Her journey seemed to have been set when, as a four year old, she was left in the charge of her older sister who refused to alter her viewing habits to accommodate her younger sibling. The film of choice that day was Xanadu. “That’s when I fell in love with all things Olivia Newton John. I wanted to sing like her and be in movies like her. That’s when I was bitten”. A number of other world renowned celebrities, like Gwen Stefani, seem to have shared this same epiphany in their own early years so she was already in very good company. She was also fortunate to have parents who, despite being from a traditionally academic background, encouraged her to commit to her ambitions and that’s exactly what she did – when she wasn’t trying to blend in.

“When I was growing up I was picked on a lot for being different”, she says, “My mother sent me to Chinese school when I was little but that didn’t work because all the kids thought I was too dark to be half Chinese. Then we moved to Canada where I had to learn French but couldn’t speak any of the languages in my heritage like Cantonese or Hindi. I was looked on as a bit of a freak of nature really but now that I’m older I really appreciate those experiences because it’s helped me not to be typecast as the ‘Asian’ actress”.

It’s certainly true that, whether by conscious design or unconscious projection, her CV certainly reads of an artist who has been given the opportunity to develop a broad range. By the time she was 17 she had moved from Canada to London to study acting and from her first film role in 2002 in the UK film Bollywood Queen, with James McAvoy, to Hollywood roles in Christopher Nolan’s Batman Begins and Couples Retreat with Vince Vaughn, all bases were quickly being covered. Later this year she will even be seen playing a Spanish teacher when the BBC’s primetime drama, Waterloo Road, returns to TV this autumn. And, in perhaps her most significant role to date, she has even played a fictional ‘Akkadian’.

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Urban Star: The Tamsin Egerton Interview and Photoshoot

Destined to leave the young girl image behind her, Andre Gayle meets Tamsin Egerton, the talented, supermodel-like English actress who grew up on the silver screen and is now on the cusp of international stardom.

There was a time when it seemed everything you knew about Tamsin Egerton revolved around her being a schoolgirl. She was still at school when she first started acting and the jealousy it engendered from her fellow schoolmates filled out the padding for many a column inch in various newspapers and magazines in her later years. Then, of course, she was catapulted onto the national consciousness playing a vampish schoolgirl in two successful remakes of the classic St Trinian’s movies.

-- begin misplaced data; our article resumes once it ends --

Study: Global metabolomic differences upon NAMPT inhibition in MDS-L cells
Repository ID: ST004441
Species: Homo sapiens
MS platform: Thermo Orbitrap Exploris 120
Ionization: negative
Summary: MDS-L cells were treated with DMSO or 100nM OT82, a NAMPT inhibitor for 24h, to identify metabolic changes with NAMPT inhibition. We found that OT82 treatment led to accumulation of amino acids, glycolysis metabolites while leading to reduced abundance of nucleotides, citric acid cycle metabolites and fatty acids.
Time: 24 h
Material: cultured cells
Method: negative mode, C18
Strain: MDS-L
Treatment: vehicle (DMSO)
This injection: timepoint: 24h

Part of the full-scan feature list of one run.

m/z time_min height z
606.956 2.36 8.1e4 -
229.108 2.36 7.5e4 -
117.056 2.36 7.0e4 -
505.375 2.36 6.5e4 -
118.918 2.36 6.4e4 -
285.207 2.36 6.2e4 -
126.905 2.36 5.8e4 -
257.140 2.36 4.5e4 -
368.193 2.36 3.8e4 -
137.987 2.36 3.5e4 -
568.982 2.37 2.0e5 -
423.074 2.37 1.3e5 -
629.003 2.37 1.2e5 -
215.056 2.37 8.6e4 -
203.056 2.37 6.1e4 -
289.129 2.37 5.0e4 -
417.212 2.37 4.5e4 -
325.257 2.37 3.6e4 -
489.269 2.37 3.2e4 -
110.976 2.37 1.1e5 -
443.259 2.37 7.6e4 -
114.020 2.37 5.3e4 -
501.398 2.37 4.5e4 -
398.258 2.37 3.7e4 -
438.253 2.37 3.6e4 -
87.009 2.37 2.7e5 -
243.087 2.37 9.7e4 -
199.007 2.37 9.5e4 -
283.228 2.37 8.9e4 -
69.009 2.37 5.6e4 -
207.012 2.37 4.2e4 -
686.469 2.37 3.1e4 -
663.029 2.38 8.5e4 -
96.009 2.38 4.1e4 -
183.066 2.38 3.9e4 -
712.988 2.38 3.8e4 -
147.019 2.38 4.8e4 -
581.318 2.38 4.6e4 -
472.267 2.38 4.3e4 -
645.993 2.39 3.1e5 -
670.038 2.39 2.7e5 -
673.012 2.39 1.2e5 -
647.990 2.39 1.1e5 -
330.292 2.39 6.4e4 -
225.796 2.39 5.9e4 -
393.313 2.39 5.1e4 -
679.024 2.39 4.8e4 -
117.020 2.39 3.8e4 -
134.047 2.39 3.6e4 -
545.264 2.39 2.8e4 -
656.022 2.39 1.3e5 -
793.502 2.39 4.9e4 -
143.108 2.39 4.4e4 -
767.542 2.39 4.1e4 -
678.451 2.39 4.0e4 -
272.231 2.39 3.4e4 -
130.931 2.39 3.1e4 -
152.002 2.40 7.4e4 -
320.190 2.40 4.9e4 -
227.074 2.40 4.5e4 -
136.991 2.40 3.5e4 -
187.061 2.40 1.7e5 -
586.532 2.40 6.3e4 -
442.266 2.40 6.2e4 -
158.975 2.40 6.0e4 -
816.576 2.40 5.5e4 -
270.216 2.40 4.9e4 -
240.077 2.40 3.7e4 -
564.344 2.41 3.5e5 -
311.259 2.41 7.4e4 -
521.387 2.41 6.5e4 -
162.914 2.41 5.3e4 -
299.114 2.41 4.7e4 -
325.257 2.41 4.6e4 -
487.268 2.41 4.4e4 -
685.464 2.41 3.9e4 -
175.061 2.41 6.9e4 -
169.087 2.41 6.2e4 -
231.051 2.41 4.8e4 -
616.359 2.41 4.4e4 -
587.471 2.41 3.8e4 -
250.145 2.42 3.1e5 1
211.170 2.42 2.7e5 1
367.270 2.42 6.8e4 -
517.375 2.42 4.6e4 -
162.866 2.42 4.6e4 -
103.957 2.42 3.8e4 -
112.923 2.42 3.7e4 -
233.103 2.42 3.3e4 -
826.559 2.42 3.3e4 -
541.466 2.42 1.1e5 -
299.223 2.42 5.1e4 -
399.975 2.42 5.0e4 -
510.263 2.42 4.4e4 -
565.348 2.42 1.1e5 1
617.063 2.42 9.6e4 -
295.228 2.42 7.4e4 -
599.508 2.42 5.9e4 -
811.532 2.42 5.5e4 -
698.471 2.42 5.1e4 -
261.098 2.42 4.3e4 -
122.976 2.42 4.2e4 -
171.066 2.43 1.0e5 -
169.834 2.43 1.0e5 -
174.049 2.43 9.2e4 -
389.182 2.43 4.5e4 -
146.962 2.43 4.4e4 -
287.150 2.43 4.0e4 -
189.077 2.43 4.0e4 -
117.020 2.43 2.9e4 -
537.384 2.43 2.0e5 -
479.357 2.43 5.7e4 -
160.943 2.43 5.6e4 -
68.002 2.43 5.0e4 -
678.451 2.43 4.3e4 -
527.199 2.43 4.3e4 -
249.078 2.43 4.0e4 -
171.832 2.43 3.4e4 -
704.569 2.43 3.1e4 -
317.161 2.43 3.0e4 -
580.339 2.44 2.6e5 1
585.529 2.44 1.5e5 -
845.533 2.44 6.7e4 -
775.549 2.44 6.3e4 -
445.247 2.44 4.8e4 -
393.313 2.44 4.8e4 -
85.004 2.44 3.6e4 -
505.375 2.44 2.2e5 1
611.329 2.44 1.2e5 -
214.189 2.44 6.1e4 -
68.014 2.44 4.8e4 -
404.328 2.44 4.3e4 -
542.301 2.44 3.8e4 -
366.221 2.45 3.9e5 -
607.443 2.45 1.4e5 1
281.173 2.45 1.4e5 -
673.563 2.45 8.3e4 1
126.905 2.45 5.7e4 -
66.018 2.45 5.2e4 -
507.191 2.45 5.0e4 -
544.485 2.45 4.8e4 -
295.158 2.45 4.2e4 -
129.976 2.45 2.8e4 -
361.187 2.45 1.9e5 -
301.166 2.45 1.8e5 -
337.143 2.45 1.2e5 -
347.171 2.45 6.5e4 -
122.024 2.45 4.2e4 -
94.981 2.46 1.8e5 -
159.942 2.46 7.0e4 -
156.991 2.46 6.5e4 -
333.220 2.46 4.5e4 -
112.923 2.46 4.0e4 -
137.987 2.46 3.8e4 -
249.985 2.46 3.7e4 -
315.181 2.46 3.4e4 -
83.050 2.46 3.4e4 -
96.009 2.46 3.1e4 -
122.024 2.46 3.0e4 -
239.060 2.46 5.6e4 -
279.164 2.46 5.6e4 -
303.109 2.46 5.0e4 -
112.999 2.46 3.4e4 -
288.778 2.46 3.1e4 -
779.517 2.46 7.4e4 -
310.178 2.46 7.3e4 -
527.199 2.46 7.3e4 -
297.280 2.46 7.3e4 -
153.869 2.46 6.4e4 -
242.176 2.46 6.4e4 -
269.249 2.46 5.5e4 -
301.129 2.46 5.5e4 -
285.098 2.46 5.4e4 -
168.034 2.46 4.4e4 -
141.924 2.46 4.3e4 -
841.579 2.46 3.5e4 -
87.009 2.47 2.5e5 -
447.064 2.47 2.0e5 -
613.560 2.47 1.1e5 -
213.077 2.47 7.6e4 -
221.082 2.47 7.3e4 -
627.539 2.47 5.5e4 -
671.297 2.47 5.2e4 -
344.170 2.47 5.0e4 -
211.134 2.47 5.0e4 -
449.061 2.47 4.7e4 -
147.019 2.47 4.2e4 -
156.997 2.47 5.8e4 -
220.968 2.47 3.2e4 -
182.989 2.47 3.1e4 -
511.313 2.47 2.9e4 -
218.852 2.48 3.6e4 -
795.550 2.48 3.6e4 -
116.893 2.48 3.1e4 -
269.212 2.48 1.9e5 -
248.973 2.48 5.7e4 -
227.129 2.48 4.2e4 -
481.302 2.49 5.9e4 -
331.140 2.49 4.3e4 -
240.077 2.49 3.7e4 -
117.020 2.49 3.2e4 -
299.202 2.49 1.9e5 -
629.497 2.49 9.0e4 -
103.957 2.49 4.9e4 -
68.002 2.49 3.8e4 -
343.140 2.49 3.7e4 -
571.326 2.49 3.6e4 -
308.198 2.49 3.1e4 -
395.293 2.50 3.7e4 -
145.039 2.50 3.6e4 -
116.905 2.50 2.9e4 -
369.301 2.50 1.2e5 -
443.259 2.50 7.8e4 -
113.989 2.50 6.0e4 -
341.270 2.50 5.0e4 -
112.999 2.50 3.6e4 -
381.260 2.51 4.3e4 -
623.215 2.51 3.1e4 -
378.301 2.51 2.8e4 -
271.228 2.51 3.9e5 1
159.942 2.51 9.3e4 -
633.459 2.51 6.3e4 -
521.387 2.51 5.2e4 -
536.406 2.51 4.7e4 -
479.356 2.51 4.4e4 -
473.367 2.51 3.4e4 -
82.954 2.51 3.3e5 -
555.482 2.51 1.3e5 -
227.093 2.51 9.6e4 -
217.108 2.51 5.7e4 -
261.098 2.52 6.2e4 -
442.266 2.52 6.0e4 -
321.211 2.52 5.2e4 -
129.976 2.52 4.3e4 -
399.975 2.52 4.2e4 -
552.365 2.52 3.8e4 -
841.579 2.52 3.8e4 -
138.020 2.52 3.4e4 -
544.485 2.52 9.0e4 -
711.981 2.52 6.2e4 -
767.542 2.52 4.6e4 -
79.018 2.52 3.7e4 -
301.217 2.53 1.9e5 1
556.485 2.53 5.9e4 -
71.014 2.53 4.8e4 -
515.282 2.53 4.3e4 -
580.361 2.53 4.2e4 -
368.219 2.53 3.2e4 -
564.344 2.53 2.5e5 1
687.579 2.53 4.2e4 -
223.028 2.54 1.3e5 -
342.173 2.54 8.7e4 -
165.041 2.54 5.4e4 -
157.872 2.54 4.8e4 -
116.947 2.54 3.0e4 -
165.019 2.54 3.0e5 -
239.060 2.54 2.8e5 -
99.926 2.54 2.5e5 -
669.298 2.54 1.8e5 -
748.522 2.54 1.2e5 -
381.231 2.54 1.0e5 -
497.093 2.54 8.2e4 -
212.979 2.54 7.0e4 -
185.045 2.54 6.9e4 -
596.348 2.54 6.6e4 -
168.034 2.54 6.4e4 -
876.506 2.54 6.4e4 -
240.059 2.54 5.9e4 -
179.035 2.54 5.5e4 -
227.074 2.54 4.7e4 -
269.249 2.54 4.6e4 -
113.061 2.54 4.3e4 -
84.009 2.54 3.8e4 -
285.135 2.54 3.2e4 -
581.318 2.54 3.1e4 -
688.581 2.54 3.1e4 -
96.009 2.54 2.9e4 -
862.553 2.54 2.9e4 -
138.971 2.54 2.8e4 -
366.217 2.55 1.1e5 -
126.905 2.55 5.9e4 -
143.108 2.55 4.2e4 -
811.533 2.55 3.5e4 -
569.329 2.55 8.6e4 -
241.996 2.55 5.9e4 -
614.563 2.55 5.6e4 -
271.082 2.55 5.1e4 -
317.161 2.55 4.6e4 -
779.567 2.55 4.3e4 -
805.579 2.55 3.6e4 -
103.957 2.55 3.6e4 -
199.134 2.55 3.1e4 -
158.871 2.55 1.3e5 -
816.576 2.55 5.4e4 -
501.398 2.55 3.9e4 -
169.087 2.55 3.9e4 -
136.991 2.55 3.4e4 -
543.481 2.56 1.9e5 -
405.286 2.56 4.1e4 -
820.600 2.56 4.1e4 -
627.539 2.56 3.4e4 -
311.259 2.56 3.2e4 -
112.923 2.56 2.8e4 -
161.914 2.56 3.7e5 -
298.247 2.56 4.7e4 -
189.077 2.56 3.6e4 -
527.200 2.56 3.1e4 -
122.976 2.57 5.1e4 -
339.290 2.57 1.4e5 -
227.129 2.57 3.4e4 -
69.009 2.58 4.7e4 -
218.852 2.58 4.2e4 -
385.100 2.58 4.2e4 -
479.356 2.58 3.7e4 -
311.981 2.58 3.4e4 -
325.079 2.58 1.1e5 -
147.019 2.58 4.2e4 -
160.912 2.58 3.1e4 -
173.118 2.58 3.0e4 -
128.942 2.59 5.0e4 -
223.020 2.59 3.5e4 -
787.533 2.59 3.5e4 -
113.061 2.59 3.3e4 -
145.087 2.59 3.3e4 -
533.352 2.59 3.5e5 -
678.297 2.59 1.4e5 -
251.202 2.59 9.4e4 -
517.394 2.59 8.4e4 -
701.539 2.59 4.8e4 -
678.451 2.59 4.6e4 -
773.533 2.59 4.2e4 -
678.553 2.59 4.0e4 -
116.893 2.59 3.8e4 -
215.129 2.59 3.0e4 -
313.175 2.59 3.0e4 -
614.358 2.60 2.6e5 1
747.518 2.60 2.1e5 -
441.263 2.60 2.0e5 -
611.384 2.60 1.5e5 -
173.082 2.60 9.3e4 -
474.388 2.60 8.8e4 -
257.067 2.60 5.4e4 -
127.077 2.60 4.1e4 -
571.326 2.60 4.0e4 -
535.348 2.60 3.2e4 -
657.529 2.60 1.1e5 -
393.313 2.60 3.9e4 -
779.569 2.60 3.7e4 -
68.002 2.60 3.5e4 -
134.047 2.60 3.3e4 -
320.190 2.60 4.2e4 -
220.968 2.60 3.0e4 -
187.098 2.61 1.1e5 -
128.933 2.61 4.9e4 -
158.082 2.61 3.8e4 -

But that was then and this is now. Now there is a palpable sense within the movie industry that Egerton is moving into a new phase in her career. Whereas she may not necessarily have been previously ‘typecast,’ in the strictest sense of the word, the roles that we have come to know her by did not have too much in the way of gravity to them and they were almost always of the light-hearted variety. With the release of the first St Trinian’s movie in 2007 that image of her was reinforced in the minds of casting directors and producers. She played the insubstantial but good hearted sex kitten, Chelsea Parker, one of the many kooky residents of moviedom’s notorious English boarding school for girls, but there was a downside to the publicity it generated for her. “I turned down so many roles in the first six months after that movie was released”, she tells me. “I didn’t like what I was being offered, it was all in the same vain as Chelsea. But, as a consequence, for the subsequent six months I didn’t work at all”.

At 17 it was a pretty bold move. A young working actress holds a ‘big break’ in one hand but swats away significant roles (and the rent money that comes with them) with the other? All in the name of long term career goals as opposed to short term success? Perhaps ‘bold’ doesn’t even sell it. It would actually be a very brave move for any self employed teenager, let alone one negotiating the cut-throat jungle of the movie industry but, as any poker champion will tell you, the more you bet on your own ability, the greater the eventual reward. Heading towards her 21st birthday Egerton is now starting to see the benefits of that early faith. The next year could turn out to be the defining period in her film career, the point at which, on screen, she turns from a girl into a woman – an actress into a potential leading lady…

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Best of British – Under The Spotlight: Clive Christian